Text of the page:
The rise (and need) for City and urban music festivals
Another new one-day urban festival was announced today. BY THE SEA is a new partnership between independent London promoters Rockfeedback and the record label / management team Moshi Moshi. Taking place in the (working) Dreamland amusement park, it’s headlined by FOALS (a band the Rockfeedback team were instrumental in supporting and developing in their early years through their Transgressive record label), with a line up of emerging artists due to be announced in support.
This joins some other upcoming new city/urban festivals in 2015. The one day DIALS FESTIVAL (http://kingsportsmouth.co.uk/whats-on/events/dials-festival/) takes place across five venues in Portsmouth; the announced (though nothing revealed yet) three day Festival Republic owned COMMUNITY FESTIVAL in East London (http://www.gigwise.com/news/100497/community-festival-2015-announced) this November and a new DHP run one-dayer MIRRORS in three Hackney venues this October (http://crackmagazine.net/events/news-posts/new-multi-venue-event-mirrors-coming-to-hackney/).
DHP, of course, already run the multi-venue DOT TO DOT FESTIVALS (Nottingham, Bristol and Manchester) which celebrated their 10th anniversary this year. Manchester also houses A CAREFULLY PLANNED FESTIVAL (https://acpfestival.wordpress.com/). In November, my own Sŵn Festival takes over Cardiff venues for a weekend for its 9th edition. (http://www.swnfest.com)
All this is great. It’s no surprise to me that city/urban (let’s call them urban) festivals are finally on the rise. We have an increased number of small music venues struggling to make ends meet (for all kinds of reasons, too many to discuss here, I’ll save it for another post), but we have more, and more, emerging, brilliant bands. Those bands (probably) have jobs or studies in the week, so their weekends are the best time to play, and from a promoters perspective, the weekend is always going to help produce a stronger audience when people don’t have to think about going to work the next morning. Add to that you can open doors early, make it an all-dayer, split production costs and therefore offer incredible value (Sŵn is £42 for a weekend ticket, and there’ll be around 120 bands playing). As a result, urban festivals, if run well, can probably deliver bands a much bigger audience than a midweek show could offer and deliver the audience a far better experience —making it all a lot more fun for everyone.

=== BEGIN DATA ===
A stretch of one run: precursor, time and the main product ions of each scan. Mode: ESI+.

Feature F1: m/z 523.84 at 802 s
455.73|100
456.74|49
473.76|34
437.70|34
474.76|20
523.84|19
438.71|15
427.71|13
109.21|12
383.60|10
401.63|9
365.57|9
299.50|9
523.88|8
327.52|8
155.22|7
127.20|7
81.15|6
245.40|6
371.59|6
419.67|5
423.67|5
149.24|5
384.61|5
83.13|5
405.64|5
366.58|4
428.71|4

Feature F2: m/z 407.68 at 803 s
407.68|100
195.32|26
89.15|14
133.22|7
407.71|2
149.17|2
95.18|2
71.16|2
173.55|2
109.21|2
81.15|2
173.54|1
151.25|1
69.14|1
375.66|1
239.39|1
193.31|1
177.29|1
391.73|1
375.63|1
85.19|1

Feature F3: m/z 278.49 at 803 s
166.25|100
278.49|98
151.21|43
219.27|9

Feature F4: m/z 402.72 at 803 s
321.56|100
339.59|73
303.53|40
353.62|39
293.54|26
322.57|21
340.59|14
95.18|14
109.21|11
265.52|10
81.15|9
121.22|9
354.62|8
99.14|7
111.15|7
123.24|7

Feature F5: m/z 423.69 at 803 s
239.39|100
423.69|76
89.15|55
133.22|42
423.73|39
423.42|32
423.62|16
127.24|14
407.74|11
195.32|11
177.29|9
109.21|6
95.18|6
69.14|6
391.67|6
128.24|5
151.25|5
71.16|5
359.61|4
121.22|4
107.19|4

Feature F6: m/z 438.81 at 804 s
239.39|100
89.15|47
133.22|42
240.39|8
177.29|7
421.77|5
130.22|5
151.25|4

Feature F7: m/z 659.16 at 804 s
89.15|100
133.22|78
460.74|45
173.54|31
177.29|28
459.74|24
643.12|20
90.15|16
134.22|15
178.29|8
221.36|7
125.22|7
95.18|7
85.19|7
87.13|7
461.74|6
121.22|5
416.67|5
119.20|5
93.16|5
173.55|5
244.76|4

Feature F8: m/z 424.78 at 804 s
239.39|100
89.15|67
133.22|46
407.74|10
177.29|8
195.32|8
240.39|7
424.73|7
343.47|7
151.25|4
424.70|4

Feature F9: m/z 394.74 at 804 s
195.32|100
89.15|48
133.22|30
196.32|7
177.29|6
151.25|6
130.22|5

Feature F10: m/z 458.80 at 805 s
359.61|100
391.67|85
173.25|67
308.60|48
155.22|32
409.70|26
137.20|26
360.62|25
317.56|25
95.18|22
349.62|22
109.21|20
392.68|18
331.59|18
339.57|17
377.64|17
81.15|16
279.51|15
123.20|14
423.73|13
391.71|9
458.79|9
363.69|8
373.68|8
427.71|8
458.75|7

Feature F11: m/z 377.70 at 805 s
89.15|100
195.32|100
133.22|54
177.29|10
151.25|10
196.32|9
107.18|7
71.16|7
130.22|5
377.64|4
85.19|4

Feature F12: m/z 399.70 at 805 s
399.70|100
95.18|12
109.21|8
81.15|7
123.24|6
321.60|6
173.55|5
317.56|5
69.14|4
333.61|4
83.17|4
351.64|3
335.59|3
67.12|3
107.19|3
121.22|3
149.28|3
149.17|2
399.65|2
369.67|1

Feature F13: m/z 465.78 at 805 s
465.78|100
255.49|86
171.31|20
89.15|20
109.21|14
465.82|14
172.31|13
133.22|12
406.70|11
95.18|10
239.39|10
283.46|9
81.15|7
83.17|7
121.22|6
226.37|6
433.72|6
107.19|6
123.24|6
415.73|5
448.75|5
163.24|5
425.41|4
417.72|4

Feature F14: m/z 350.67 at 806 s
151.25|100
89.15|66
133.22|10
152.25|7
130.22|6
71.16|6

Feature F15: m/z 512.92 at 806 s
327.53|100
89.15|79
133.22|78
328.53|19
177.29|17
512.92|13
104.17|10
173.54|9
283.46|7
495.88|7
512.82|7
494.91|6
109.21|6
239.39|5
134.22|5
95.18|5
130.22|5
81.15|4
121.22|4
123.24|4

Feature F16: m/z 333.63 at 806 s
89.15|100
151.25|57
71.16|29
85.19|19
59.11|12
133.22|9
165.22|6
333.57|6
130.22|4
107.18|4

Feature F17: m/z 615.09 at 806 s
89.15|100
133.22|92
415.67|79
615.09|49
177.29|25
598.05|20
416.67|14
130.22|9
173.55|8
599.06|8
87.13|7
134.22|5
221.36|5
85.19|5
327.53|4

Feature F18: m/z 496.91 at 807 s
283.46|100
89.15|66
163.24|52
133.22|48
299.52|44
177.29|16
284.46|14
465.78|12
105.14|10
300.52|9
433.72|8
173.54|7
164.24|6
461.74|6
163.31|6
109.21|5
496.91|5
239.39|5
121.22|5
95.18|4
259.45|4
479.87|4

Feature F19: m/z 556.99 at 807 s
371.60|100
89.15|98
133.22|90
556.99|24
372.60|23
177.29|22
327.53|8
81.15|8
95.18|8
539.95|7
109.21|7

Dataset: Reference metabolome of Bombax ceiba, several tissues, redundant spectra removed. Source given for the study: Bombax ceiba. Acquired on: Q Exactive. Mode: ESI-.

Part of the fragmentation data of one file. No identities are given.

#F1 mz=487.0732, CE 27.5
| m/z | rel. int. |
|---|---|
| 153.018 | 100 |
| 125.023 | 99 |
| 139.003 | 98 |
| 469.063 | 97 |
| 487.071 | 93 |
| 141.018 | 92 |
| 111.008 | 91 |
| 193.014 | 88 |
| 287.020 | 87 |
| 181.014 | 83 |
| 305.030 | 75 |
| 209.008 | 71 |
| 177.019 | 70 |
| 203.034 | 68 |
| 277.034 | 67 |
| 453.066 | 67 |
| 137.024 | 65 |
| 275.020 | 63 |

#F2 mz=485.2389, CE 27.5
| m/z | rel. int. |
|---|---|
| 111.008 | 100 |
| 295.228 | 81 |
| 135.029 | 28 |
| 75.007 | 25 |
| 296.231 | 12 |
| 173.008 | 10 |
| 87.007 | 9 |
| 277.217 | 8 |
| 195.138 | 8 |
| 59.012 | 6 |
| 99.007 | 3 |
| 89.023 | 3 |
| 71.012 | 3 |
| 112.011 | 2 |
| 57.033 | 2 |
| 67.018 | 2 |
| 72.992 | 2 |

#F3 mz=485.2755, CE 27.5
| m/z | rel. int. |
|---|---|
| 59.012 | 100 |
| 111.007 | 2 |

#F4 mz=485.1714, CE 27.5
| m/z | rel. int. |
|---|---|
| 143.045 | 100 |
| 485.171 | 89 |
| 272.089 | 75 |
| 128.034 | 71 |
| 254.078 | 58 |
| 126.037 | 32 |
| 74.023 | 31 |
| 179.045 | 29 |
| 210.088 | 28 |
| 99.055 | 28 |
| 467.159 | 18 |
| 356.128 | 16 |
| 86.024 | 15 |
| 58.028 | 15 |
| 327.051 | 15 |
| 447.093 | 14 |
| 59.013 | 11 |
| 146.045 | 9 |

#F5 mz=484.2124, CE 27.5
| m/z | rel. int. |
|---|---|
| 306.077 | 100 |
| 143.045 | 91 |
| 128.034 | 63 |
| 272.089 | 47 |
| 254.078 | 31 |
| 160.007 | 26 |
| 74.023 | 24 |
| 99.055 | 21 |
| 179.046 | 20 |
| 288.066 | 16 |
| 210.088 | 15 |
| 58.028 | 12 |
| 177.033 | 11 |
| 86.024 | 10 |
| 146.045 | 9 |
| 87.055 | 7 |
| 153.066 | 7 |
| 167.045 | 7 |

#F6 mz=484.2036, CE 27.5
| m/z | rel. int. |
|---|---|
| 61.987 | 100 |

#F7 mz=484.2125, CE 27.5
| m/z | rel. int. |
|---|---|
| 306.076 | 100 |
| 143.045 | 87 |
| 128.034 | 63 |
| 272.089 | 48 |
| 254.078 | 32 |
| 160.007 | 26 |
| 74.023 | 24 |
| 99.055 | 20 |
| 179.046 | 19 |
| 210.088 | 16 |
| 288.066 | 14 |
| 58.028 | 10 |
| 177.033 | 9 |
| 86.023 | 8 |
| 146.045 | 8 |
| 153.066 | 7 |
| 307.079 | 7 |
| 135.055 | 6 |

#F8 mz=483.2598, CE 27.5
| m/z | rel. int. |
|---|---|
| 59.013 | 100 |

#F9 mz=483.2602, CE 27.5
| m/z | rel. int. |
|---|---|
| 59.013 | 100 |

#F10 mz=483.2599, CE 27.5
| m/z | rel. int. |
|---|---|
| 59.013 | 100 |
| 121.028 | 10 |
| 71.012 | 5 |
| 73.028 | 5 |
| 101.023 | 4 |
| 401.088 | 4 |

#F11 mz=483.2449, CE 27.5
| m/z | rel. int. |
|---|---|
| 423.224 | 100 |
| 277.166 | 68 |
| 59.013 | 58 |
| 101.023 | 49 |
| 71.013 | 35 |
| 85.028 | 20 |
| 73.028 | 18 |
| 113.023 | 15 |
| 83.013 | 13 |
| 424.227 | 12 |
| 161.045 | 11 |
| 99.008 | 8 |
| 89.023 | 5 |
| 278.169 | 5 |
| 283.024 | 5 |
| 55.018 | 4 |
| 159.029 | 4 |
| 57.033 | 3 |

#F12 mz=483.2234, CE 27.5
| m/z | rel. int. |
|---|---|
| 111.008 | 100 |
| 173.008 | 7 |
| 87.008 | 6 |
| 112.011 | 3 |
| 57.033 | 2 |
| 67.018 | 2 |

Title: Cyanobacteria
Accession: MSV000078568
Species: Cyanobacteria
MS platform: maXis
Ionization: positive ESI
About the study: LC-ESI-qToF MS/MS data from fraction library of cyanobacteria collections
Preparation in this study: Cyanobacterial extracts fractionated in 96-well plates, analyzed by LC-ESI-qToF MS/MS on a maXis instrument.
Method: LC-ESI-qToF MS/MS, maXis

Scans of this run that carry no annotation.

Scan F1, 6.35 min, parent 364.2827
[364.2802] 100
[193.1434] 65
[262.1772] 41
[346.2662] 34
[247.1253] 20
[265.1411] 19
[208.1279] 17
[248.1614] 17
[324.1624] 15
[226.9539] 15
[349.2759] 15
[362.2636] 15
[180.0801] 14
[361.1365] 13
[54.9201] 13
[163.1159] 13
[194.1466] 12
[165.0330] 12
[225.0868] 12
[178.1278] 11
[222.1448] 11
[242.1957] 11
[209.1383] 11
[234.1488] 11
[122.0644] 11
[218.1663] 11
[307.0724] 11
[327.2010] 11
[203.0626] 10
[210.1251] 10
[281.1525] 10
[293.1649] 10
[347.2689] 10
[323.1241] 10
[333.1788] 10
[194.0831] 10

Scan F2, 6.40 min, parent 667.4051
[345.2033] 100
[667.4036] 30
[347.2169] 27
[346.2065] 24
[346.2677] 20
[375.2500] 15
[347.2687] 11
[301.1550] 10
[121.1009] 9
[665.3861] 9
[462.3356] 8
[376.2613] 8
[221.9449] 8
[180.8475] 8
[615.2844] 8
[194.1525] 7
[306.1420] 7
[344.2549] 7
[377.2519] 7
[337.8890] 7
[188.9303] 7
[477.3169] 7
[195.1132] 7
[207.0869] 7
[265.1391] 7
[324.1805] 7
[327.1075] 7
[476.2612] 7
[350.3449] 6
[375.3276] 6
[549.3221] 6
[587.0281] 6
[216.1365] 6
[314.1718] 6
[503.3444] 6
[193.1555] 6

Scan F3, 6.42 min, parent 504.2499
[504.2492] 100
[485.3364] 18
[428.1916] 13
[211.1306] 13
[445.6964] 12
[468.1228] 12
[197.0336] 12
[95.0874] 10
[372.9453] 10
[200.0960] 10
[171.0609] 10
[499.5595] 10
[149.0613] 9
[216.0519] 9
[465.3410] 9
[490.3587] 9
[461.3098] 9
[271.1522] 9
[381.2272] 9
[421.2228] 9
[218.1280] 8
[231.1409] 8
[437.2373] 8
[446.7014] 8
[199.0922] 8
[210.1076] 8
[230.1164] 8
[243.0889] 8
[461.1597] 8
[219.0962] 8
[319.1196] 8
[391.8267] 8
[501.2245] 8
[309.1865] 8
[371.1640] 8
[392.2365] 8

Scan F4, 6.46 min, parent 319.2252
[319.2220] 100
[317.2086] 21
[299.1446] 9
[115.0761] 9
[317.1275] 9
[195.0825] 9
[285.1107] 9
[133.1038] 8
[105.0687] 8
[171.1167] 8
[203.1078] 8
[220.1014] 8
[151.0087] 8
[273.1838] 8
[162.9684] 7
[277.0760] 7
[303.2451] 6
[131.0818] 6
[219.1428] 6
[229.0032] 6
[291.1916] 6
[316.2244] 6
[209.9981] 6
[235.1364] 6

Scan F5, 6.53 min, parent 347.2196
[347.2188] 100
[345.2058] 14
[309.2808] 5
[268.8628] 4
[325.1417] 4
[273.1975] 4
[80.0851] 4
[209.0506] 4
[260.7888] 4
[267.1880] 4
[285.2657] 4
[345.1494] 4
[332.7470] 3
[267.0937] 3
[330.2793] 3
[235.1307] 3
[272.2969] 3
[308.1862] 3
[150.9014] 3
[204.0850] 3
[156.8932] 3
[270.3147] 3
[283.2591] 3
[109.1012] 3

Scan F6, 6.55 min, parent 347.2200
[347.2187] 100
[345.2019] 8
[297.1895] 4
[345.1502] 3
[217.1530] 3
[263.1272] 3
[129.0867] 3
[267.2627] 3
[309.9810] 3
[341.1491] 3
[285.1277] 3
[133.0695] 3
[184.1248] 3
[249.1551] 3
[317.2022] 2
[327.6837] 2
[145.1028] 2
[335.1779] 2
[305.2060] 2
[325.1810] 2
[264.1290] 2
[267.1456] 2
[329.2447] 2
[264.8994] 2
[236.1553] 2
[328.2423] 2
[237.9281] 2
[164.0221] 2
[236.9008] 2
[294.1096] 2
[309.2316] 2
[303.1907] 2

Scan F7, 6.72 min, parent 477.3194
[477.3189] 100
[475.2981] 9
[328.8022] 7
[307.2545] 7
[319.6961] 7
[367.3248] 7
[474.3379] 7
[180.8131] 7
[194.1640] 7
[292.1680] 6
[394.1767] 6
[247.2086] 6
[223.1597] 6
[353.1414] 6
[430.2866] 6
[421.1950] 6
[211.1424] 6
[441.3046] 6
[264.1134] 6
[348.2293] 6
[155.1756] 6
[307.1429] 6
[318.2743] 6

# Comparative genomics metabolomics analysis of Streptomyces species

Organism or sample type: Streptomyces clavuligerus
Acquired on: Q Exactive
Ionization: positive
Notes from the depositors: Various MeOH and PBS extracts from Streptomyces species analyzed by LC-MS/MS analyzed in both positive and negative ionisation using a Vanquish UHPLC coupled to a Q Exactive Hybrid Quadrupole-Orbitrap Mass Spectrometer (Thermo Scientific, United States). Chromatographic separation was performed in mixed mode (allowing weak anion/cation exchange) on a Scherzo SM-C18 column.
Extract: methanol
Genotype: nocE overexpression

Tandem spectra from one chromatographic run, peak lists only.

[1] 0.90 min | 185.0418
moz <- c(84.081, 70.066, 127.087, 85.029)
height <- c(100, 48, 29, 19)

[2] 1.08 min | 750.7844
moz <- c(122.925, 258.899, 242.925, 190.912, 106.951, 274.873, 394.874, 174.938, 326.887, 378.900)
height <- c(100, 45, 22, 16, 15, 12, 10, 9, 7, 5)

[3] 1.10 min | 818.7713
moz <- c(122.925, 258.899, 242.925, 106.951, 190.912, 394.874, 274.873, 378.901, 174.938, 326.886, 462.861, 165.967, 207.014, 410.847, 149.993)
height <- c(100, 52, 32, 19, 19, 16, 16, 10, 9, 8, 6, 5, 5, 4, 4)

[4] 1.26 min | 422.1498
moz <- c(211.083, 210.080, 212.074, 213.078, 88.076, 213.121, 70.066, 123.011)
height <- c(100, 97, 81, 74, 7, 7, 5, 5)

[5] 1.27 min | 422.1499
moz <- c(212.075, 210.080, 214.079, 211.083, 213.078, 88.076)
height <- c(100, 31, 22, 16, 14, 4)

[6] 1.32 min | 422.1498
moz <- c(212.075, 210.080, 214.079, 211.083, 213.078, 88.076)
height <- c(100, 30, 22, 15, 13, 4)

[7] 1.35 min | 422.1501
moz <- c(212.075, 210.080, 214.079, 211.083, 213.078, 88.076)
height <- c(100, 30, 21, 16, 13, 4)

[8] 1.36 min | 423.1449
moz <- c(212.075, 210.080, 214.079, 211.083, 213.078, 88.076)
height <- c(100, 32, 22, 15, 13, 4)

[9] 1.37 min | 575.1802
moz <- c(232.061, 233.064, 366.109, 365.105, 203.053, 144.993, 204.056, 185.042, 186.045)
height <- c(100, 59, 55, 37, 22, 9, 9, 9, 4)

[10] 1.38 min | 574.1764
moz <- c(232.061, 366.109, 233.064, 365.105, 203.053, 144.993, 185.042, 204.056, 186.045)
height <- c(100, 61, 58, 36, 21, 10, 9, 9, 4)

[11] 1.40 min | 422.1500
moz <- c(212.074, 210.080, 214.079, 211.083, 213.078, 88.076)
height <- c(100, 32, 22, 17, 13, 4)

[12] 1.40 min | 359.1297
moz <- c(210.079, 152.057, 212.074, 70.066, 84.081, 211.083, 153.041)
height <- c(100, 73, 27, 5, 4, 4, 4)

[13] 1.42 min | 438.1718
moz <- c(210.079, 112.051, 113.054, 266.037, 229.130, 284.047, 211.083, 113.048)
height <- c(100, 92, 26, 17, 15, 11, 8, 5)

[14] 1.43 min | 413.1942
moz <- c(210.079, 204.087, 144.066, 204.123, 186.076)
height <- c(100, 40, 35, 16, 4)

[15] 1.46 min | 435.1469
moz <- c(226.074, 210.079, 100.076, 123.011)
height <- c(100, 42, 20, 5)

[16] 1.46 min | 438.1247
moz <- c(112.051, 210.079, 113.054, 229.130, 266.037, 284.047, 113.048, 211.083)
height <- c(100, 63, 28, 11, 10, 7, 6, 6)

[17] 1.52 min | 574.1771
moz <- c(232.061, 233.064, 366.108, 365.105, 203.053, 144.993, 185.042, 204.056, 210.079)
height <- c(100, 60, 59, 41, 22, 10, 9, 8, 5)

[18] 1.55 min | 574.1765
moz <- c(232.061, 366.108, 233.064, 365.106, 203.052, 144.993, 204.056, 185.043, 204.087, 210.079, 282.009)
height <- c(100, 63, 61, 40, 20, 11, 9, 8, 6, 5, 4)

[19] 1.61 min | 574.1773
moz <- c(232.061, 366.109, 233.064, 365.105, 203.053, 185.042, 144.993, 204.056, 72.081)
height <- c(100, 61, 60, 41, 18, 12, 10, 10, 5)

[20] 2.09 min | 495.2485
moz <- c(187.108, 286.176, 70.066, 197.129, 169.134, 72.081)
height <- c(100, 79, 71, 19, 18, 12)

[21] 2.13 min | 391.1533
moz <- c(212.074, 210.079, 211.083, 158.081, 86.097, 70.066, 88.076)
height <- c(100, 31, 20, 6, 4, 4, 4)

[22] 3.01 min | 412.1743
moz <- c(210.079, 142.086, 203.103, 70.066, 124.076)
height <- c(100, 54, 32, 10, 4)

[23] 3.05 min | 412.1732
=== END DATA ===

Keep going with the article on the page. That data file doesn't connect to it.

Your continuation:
What’s more, in the main, these events are run by local, independent, music entrepreneurs. [The only exception I can see is the Live Nation owned COMMUNITY — but as I said, that’s not revealed a line up, or tickets, yet] That’s terrific for the local economy and culture — any money bought in is circulating around the local economy. The best of these festivals tend to build a mix of incoming bands and the best of local talent — showcasing local emerging artists and building audiences for other UK or international acts. They tend to help fill local venues and spaces with much needed footfall and income too — I recall how one Cardiff venue manager told me how in three days of Sŵn his takings eclipsed what he’d usually take in 12 weeks.
In these tough times of budget cuts, City Councils and the like would be wise to look to their local music entrepreneurs to create new events such as these, or support their exisiting events and work with them on new initiatives. Too often they are dazzled by bright shiny things from afar, when a moderate investment into local talent could yield brilliant results for everyone — supporting local businesses; bringing in visitors and showcasing their City at its best.